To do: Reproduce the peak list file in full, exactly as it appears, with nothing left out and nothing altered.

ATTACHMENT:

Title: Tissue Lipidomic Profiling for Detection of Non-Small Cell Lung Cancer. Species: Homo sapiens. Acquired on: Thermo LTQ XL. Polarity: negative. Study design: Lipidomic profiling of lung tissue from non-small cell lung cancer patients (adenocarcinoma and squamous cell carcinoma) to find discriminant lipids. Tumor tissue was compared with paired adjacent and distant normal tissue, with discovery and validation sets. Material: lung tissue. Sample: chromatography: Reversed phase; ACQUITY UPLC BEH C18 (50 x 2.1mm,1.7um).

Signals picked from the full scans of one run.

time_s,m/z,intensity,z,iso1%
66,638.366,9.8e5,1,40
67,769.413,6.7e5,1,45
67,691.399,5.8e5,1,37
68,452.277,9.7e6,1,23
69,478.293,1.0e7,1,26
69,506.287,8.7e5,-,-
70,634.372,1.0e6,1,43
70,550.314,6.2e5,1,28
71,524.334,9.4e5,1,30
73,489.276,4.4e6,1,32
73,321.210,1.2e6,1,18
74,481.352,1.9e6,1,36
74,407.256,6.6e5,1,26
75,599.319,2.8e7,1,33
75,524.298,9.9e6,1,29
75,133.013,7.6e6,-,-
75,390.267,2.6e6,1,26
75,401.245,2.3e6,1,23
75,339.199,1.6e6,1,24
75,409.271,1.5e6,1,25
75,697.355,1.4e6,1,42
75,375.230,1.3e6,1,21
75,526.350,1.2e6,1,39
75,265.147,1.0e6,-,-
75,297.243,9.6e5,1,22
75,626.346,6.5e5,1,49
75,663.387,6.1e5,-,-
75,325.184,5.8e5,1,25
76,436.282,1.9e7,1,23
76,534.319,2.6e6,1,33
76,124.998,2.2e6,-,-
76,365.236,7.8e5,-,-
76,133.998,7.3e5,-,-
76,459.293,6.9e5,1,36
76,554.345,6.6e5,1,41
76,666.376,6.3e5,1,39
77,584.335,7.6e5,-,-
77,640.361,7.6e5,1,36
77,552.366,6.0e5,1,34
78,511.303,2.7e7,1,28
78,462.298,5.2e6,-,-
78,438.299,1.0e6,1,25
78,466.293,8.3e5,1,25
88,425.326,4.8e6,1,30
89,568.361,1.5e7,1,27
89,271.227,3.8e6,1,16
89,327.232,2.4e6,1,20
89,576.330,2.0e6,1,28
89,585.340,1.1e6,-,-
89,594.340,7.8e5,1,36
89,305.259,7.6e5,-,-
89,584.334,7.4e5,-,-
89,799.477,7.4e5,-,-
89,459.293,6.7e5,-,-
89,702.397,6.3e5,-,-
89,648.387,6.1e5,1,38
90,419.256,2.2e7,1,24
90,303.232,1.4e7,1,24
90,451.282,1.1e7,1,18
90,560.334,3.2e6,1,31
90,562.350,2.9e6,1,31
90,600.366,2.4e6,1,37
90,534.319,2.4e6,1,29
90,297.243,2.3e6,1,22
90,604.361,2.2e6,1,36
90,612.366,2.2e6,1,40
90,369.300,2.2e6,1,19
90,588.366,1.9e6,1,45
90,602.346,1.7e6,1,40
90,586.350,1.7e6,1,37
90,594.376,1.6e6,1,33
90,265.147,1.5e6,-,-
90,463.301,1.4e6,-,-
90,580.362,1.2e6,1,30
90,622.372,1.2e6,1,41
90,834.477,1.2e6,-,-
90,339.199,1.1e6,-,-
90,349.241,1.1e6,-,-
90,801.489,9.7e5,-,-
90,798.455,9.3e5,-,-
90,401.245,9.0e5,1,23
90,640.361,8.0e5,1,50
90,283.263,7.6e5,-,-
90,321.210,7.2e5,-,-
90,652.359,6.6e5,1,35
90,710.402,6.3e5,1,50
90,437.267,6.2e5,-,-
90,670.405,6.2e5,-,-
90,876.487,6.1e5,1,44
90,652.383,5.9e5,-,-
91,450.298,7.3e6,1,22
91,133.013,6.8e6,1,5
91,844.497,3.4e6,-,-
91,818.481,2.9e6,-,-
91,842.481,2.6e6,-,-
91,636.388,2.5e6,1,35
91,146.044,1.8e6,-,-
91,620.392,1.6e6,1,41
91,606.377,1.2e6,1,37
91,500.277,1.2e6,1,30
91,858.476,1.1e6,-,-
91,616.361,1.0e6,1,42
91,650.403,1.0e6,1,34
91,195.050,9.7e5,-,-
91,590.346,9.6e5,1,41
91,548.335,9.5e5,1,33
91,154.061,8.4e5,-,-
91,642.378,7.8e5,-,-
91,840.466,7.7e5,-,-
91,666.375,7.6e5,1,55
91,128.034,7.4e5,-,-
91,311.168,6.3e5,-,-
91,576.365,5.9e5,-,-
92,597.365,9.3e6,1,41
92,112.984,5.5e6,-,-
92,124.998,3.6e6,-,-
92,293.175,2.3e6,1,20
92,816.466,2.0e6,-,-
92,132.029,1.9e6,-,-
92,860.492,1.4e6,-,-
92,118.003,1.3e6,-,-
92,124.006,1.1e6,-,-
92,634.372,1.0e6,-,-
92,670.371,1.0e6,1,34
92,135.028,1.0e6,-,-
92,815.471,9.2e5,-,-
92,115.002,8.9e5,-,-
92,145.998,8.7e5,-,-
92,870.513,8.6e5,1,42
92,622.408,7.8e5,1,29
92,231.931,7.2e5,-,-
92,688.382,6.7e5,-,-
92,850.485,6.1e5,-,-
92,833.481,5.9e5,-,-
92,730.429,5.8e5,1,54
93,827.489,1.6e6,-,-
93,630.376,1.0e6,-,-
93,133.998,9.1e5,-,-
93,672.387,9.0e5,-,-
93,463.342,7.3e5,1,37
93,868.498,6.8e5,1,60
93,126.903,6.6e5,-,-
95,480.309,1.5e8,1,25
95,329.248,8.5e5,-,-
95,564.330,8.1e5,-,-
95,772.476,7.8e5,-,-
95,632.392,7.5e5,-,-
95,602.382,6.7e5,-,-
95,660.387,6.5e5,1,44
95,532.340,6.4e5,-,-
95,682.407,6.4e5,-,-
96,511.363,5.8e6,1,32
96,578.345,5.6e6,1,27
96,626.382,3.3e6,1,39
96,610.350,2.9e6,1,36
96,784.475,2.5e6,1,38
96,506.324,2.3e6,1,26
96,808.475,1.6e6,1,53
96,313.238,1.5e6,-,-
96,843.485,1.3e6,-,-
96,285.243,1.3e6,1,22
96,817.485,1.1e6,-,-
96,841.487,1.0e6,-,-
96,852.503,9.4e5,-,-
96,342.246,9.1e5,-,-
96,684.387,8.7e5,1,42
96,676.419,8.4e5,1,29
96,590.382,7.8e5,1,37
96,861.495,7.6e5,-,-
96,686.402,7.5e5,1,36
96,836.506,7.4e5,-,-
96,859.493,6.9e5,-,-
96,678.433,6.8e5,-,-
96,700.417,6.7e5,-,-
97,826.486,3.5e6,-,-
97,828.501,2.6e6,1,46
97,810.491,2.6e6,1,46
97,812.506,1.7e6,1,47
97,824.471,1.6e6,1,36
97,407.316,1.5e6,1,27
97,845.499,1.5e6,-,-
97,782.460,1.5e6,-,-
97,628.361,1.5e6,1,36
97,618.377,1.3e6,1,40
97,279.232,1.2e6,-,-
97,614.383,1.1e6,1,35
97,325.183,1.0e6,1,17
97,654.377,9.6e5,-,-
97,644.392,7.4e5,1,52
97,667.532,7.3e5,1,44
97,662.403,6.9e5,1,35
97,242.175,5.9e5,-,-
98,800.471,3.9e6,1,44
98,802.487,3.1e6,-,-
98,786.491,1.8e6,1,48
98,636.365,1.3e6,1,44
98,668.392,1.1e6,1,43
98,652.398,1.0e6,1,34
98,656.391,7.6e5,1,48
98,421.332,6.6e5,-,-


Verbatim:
Title: Tissue Lipidomic Profiling for Detection of Non-Small Cell Lung Cancer. Species: Homo sapiens. Acquired on: Thermo LTQ XL. Polarity: negative. Study design: Lipidomic profiling of lung tissue from non-small cell lung cancer patients (adenocarcinoma and squamous cell carcinoma) to find discriminant lipids. Tumor tissue was compared with paired adjacent and distant normal tissue, with discovery and validation sets. Material: lung tissue. Sample: chromatography: Reversed phase; ACQUITY UPLC BEH C18 (50 x 2.1mm,1.7um).

Signals picked from the full scans of one run.

time_s,m/z,intensity,z,iso1%
66,638.366,9.8e5,1,40
67,769.413,6.7e5,1,45
67,691.399,5.8e5,1,37
68,452.277,9.7e6,1,23
69,478.293,1.0e7,1,26
69,506.287,8.7e5,-,-
70,634.372,1.0e6,1,43
70,550.314,6.2e5,1,28
71,524.334,9.4e5,1,30
73,489.276,4.4e6,1,32
73,321.210,1.2e6,1,18
74,481.352,1.9e6,1,36
74,407.256,6.6e5,1,26
75,599.319,2.8e7,1,33
75,524.298,9.9e6,1,29
75,133.013,7.6e6,-,-
75,390.267,2.6e6,1,26
75,401.245,2.3e6,1,23
75,339.199,1.6e6,1,24
75,409.271,1.5e6,1,25
75,697.355,1.4e6,1,42
75,375.230,1.3e6,1,21
75,526.350,1.2e6,1,39
75,265.147,1.0e6,-,-
75,297.243,9.6e5,1,22
75,626.346,6.5e5,1,49
75,663.387,6.1e5,-,-
75,325.184,5.8e5,1,25
76,436.282,1.9e7,1,23
76,534.319,2.6e6,1,33
76,124.998,2.2e6,-,-
76,365.236,7.8e5,-,-
76,133.998,7.3e5,-,-
76,459.293,6.9e5,1,36
76,554.345,6.6e5,1,41
76,666.376,6.3e5,1,39
77,584.335,7.6e5,-,-
77,640.361,7.6e5,1,36
77,552.366,6.0e5,1,34
78,511.303,2.7e7,1,28
78,462.298,5.2e6,-,-
78,438.299,1.0e6,1,25
78,466.293,8.3e5,1,25
88,425.326,4.8e6,1,30
89,568.361,1.5e7,1,27
89,271.227,3.8e6,1,16
89,327.232,2.4e6,1,20
89,576.330,2.0e6,1,28
89,585.340,1.1e6,-,-
89,594.340,7.8e5,1,36
89,305.259,7.6e5,-,-
89,584.334,7.4e5,-,-
89,799.477,7.4e5,-,-
89,459.293,6.7e5,-,-
89,702.397,6.3e5,-,-
89,648.387,6.1e5,1,38
90,419.256,2.2e7,1,24
90,303.232,1.4e7,1,24
90,451.282,1.1e7,1,18
90,560.334,3.2e6,1,31
90,562.350,2.9e6,1,31
90,600.366,2.4e6,1,37
90,534.319,2.4e6,1,29
90,297.243,2.3e6,1,22
90,604.361,2.2e6,1,36
90,612.366,2.2e6,1,40
90,369.300,2.2e6,1,19
90,588.366,1.9e6,1,45
90,602.346,1.7e6,1,40
90,586.350,1.7e6,1,37
90,594.376,1.6e6,1,33
90,265.147,1.5e6,-,-
90,463.301,1.4e6,-,-
90,580.362,1.2e6,1,30
90,622.372,1.2e6,1,41
90,834.477,1.2e6,-,-
90,339.199,1.1e6,-,-
90,349.241,1.1e6,-,-
90,801.489,9.7e5,-,-
90,798.455,9.3e5,-,-
90,401.245,9.0e5,1,23
90,640.361,8.0e5,1,50
90,283.263,7.6e5,-,-
90,321.210,7.2e5,-,-
90,652.359,6.6e5,1,35
90,710.402,6.3e5,1,50
90,437.267,6.2e5,-,-
90,670.405,6.2e5,-,-
90,876.487,6.1e5,1,44
90,652.383,5.9e5,-,-
91,450.298,7.3e6,1,22
91,133.013,6.8e6,1,5
91,844.497,3.4e6,-,-
91,818.481,2.9e6,-,-
91,842.481,2.6e6,-,-
91,636.388,2.5e6,1,35
91,146.044,1.8e6,-,-
91,620.392,1.6e6,1,41
91,606.377,1.2e6,1,37
91,500.277,1.2e6,1,30
91,858.476,1.1e6,-,-
91,616.361,1.0e6,1,42
91,650.403,1.0e6,1,34
91,195.050,9.7e5,-,-
91,590.346,9.6e5,1,41
91,548.335,9.5e5,1,33
91,154.061,8.4e5,-,-
91,642.378,7.8e5,-,-
91,840.466,7.7e5,-,-
91,666.375,7.6e5,1,55
91,128.034,7.4e5,-,-
91,311.168,6.3e5,-,-
91,576.365,5.9e5,-,-
92,597.365,9.3e6,1,41
92,112.984,5.5e6,-,-
92,124.998,3.6e6,-,-
92,293.175,2.3e6,1,20
92,816.466,2.0e6,-,-
92,132.029,1.9e6,-,-
92,860.492,1.4e6,-,-
92,118.003,1.3e6,-,-
92,124.006,1.1e6,-,-
92,634.372,1.0e6,-,-
92,670.371,1.0e6,1,34
92,135.028,1.0e6,-,-
92,815.471,9.2e5,-,-
92,115.002,8.9e5,-,-
92,145.998,8.7e5,-,-
92,870.513,8.6e5,1,42
92,622.408,7.8e5,1,29
92,231.931,7.2e5,-,-
92,688.382,6.7e5,-,-
92,850.485,6.1e5,-,-
92,833.481,5.9e5,-,-
92,730.429,5.8e5,1,54
93,827.489,1.6e6,-,-
93,630.376,1.0e6,-,-
93,133.998,9.1e5,-,-
93,672.387,9.0e5,-,-
93,463.342,7.3e5,1,37
93,868.498,6.8e5,1,60
93,126.903,6.6e5,-,-
95,480.309,1.5e8,1,25
95,329.248,8.5e5,-,-
95,564.330,8.1e5,-,-
95,772.476,7.8e5,-,-
95,632.392,7.5e5,-,-
95,602.382,6.7e5,-,-
95,660.387,6.5e5,1,44
95,532.340,6.4e5,-,-
95,682.407,6.4e5,-,-
96,511.363,5.8e6,1,32
96,578.345,5.6e6,1,27
96,626.382,3.3e6,1,39
96,610.350,2.9e6,1,36
96,784.475,2.5e6,1,38
96,506.324,2.3e6,1,26
96,808.475,1.6e6,1,53
96,313.238,1.5e6,-,-
96,843.485,1.3e6,-,-
96,285.243,1.3e6,1,22
96,817.485,1.1e6,-,-
96,841.487,1.0e6,-,-
96,852.503,9.4e5,-,-
96,342.246,9.1e5,-,-
96,684.387,8.7e5,1,42
96,676.419,8.4e5,1,29
96,590.382,7.8e5,1,37
96,861.495,7.6e5,-,-
96,686.402,7.5e5,1,36
96,836.506,7.4e5,-,-
96,859.493,6.9e5,-,-
96,678.433,6.8e5,-,-
96,700.417,6.7e5,-,-
97,826.486,3.5e6,-,-
97,828.501,2.6e6,1,46
97,810.491,2.6e6,1,46
97,812.506,1.7e6,1,47
97,824.471,1.6e6,1,36
97,407.316,1.5e6,1,27
97,845.499,1.5e6,-,-
97,782.460,1.5e6,-,-
97,628.361,1.5e6,1,36
97,618.377,1.3e6,1,40
97,279.232,1.2e6,-,-
97,614.383,1.1e6,1,35
97,325.183,1.0e6,1,17
97,654.377,9.6e5,-,-
97,644.392,7.4e5,1,52
97,667.532,7.3e5,1,44
97,662.403,6.9e5,1,35
97,242.175,5.9e5,-,-
98,800.471,3.9e6,1,44
98,802.487,3.1e6,-,-
98,786.491,1.8e6,1,48
98,636.365,1.3e6,1,44
98,668.392,1.1e6,1,43
98,652.398,1.0e6,1,34
98,656.391,7.6e5,1,48
98,421.332,6.6e5,-,-